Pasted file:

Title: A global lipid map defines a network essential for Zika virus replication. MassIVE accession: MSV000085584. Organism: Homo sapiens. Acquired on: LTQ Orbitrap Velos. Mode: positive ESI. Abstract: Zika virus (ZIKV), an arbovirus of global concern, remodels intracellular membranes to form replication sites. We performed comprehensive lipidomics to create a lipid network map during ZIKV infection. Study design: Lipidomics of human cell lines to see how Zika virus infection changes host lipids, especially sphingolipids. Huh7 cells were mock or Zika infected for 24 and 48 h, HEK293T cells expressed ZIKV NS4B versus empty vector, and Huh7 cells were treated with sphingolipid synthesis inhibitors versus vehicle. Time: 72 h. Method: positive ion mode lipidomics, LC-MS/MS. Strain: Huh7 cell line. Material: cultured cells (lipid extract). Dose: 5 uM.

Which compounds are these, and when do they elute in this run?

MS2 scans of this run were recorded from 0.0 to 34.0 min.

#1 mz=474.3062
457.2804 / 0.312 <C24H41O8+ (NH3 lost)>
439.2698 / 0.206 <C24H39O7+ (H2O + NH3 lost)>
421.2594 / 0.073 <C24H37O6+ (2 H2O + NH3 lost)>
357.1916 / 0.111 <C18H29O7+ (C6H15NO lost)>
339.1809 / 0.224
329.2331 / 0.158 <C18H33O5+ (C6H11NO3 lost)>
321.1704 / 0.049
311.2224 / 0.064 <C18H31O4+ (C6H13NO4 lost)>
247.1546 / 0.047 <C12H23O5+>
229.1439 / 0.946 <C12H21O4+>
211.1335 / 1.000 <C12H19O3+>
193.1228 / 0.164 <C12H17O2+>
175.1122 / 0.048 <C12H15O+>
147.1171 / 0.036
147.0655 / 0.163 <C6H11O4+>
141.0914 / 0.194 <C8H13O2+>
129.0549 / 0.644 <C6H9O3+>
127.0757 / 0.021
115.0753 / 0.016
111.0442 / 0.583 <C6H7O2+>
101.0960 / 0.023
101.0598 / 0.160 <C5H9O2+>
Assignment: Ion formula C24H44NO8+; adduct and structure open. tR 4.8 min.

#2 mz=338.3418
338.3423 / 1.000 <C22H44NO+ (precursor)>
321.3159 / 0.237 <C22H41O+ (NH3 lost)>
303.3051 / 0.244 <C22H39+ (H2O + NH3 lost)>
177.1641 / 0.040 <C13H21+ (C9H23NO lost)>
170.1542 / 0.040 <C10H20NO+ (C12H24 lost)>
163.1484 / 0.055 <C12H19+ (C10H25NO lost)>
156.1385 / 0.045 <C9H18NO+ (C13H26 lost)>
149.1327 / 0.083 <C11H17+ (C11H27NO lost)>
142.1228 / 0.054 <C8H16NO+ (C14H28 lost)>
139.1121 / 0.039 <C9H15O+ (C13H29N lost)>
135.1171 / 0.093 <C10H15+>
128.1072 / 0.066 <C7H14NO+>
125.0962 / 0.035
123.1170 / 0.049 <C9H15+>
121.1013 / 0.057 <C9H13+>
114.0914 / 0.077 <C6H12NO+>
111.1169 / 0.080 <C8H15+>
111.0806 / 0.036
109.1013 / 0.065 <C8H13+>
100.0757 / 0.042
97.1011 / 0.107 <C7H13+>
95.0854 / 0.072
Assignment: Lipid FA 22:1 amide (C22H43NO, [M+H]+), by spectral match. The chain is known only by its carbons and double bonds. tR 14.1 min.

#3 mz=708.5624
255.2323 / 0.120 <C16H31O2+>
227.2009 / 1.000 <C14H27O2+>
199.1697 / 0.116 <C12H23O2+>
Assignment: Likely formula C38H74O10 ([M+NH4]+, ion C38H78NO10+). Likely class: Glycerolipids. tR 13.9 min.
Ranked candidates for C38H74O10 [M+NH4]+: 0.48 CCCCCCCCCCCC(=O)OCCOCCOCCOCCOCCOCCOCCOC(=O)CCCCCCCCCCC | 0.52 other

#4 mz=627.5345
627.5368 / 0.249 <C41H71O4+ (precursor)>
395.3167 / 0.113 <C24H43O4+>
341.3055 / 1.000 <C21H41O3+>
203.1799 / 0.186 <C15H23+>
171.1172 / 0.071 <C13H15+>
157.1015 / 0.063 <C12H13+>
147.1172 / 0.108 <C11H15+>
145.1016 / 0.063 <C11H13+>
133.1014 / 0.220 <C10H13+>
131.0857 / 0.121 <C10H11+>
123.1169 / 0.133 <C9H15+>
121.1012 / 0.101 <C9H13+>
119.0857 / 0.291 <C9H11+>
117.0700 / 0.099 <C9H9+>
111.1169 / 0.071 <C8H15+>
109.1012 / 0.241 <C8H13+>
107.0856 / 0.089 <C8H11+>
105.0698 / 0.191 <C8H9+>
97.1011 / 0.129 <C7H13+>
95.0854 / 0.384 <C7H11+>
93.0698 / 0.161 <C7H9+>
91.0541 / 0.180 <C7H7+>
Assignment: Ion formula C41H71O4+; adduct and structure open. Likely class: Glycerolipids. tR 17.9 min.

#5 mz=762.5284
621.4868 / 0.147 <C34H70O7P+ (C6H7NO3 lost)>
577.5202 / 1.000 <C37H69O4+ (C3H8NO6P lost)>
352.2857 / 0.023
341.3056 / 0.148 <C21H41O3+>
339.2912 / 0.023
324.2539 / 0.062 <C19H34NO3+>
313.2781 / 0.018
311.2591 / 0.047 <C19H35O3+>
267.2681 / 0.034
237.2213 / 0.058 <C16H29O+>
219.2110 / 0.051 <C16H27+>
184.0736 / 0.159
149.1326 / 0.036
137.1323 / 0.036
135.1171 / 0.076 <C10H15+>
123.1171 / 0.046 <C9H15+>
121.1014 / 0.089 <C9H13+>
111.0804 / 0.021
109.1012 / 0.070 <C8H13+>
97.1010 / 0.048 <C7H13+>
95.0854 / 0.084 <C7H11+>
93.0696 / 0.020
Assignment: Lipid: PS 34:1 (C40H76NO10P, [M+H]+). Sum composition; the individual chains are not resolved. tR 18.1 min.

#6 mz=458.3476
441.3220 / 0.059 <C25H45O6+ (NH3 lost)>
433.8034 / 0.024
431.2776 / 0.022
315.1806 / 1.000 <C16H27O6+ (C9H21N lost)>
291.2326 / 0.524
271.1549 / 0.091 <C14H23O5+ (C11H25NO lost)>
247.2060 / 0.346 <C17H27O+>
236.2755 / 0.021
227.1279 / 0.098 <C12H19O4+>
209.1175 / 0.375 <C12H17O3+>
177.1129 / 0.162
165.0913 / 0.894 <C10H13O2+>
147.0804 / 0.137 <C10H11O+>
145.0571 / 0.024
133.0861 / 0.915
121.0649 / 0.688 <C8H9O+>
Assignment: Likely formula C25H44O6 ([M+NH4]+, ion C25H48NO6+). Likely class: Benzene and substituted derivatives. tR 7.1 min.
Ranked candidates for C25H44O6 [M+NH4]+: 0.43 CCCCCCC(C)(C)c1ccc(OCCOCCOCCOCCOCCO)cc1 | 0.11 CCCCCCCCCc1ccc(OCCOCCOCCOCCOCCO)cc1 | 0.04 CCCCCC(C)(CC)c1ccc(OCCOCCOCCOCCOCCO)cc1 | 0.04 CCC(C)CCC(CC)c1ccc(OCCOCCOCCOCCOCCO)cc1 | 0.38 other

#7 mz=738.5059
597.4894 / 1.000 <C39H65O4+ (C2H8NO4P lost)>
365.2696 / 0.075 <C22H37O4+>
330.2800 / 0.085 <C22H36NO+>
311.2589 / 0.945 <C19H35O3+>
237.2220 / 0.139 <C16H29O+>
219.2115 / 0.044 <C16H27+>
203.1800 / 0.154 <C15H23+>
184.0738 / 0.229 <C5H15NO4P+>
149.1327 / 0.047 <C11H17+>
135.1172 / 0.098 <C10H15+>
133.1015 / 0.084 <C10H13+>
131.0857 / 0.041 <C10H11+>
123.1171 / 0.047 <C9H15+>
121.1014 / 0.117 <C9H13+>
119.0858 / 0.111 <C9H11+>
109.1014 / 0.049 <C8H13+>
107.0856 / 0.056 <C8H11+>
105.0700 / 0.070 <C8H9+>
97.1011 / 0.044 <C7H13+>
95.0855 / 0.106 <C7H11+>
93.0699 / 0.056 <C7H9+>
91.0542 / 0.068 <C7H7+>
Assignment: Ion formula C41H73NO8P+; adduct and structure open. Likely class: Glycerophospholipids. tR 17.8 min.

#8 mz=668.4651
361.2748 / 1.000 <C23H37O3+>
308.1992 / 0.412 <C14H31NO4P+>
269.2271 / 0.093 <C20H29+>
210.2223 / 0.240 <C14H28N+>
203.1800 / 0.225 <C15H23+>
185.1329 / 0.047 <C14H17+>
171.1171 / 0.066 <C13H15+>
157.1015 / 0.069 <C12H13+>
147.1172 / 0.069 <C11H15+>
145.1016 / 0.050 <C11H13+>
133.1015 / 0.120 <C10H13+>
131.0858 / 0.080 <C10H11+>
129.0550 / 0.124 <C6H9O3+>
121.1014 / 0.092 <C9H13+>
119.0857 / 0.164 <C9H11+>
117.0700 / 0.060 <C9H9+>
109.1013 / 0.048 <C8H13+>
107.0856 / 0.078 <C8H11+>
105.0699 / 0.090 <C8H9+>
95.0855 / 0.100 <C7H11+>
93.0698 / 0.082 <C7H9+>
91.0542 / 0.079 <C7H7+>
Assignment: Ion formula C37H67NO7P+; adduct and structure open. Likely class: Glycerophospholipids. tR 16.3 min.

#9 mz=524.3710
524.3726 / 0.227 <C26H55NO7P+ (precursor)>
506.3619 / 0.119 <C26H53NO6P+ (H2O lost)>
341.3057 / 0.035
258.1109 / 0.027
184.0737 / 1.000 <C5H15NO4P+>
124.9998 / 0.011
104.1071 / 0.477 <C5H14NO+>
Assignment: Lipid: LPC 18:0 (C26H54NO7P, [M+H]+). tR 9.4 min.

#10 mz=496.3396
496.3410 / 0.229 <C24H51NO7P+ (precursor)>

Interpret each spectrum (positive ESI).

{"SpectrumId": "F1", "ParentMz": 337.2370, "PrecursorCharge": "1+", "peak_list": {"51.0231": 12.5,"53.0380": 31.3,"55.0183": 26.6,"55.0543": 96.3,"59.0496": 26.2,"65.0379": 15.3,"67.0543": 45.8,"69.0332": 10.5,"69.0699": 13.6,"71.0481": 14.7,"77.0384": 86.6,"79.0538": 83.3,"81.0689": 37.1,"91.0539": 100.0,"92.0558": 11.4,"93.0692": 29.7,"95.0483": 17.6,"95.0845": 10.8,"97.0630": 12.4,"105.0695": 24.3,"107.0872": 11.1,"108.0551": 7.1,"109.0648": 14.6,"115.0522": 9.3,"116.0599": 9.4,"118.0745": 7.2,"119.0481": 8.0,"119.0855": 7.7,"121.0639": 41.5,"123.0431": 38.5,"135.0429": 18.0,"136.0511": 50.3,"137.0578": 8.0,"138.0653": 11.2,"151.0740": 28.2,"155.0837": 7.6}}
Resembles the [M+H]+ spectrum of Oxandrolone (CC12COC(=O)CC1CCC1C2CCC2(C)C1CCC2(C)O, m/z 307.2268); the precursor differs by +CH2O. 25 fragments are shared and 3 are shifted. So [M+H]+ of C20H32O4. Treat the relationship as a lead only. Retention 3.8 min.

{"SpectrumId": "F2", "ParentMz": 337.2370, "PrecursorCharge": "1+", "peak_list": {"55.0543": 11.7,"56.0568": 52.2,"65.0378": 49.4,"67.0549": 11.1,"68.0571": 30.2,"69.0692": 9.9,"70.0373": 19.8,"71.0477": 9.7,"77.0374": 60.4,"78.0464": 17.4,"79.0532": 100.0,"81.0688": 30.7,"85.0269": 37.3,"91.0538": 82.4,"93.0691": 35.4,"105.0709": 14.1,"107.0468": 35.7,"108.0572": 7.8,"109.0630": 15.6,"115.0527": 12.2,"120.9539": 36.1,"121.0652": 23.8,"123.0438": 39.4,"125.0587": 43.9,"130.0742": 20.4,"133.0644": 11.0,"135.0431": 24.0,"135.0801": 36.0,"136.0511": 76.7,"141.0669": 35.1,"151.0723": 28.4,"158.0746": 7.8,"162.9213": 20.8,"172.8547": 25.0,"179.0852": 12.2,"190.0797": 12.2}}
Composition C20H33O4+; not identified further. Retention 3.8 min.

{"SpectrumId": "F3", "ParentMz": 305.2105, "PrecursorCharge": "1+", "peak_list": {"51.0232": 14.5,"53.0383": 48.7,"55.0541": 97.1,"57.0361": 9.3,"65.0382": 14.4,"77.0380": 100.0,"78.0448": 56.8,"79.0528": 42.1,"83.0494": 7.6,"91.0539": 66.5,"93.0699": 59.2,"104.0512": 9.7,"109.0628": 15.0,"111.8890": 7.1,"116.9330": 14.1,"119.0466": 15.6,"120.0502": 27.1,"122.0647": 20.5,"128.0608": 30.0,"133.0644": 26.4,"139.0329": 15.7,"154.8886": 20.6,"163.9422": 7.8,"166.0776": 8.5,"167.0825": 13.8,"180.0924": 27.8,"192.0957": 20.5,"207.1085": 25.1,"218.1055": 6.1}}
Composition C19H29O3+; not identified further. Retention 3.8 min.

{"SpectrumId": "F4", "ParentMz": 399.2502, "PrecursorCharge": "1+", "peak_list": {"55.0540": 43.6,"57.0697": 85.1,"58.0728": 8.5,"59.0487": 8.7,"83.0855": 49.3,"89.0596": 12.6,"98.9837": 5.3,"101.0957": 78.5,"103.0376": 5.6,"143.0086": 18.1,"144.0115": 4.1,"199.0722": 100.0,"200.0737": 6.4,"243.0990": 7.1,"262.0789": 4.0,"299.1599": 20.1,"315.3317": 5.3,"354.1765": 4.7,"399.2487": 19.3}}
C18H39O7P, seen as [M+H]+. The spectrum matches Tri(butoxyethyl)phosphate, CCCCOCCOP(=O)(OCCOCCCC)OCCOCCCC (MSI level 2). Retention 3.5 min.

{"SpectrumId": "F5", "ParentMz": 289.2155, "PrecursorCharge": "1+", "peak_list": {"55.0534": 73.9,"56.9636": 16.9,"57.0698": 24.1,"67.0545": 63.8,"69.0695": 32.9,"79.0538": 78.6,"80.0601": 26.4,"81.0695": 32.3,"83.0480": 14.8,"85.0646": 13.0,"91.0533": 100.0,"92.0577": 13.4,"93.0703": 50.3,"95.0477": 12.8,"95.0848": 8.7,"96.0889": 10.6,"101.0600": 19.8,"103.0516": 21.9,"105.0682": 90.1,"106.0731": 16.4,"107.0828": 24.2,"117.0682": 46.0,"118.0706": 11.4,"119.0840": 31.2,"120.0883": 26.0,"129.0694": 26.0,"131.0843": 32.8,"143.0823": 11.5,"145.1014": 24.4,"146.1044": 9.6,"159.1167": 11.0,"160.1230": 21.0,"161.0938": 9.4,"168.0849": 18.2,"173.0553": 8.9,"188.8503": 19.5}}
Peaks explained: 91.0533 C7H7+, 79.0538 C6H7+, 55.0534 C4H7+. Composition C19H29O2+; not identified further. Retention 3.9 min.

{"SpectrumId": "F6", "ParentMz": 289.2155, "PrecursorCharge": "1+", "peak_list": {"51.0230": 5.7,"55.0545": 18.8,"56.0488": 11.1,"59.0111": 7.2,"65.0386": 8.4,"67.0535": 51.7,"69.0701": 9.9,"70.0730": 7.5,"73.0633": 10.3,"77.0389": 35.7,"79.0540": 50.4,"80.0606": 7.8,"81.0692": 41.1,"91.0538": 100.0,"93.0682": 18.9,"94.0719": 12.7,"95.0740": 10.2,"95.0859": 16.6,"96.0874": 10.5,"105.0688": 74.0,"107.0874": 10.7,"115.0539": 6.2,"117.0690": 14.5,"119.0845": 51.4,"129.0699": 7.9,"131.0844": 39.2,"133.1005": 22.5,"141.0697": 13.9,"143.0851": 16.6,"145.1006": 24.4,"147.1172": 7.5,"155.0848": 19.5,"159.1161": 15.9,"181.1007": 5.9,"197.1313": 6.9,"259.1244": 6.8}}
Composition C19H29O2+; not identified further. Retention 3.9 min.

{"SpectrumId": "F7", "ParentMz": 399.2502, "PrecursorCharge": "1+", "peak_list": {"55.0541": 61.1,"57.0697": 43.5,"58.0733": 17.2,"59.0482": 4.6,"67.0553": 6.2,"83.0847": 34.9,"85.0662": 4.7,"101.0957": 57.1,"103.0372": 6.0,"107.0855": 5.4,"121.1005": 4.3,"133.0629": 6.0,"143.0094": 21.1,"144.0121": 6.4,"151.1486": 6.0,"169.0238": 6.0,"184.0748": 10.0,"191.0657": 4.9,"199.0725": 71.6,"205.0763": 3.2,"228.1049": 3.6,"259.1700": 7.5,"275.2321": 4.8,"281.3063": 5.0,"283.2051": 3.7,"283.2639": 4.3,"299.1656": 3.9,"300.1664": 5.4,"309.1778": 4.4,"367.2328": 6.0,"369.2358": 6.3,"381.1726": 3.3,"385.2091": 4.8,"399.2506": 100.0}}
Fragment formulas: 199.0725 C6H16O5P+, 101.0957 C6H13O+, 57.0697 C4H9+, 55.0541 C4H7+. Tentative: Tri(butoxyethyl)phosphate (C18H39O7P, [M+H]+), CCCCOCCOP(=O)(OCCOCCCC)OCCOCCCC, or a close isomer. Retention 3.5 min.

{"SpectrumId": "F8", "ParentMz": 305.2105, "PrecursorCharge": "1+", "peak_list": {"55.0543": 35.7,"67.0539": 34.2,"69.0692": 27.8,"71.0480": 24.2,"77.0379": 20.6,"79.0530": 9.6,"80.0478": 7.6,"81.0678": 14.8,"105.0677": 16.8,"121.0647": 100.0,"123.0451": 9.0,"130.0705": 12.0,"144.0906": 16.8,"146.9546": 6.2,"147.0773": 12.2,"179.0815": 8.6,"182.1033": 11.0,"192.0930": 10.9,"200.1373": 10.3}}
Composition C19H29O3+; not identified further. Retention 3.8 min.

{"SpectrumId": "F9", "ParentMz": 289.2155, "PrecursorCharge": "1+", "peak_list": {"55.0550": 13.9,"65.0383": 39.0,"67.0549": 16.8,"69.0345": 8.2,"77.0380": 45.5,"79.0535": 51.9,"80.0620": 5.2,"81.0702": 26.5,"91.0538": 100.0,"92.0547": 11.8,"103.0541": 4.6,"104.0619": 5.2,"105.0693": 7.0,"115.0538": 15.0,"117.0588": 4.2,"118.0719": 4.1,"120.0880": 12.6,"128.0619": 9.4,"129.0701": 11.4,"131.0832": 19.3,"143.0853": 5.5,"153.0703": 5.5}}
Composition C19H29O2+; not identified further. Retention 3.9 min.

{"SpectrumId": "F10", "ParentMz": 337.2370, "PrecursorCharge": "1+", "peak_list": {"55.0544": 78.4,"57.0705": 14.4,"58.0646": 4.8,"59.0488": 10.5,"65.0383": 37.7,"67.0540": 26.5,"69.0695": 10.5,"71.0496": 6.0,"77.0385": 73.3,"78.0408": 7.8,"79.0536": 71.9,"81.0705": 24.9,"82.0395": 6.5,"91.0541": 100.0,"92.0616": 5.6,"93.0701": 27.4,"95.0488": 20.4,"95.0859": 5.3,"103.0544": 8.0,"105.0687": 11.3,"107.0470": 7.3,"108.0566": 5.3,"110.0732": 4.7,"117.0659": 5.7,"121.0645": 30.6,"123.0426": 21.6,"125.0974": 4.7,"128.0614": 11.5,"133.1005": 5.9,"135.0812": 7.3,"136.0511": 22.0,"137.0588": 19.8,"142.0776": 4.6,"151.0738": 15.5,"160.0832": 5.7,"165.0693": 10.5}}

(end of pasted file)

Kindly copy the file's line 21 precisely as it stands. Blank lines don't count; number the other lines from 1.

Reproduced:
129.0549 / 0.644 <C6H9O3+>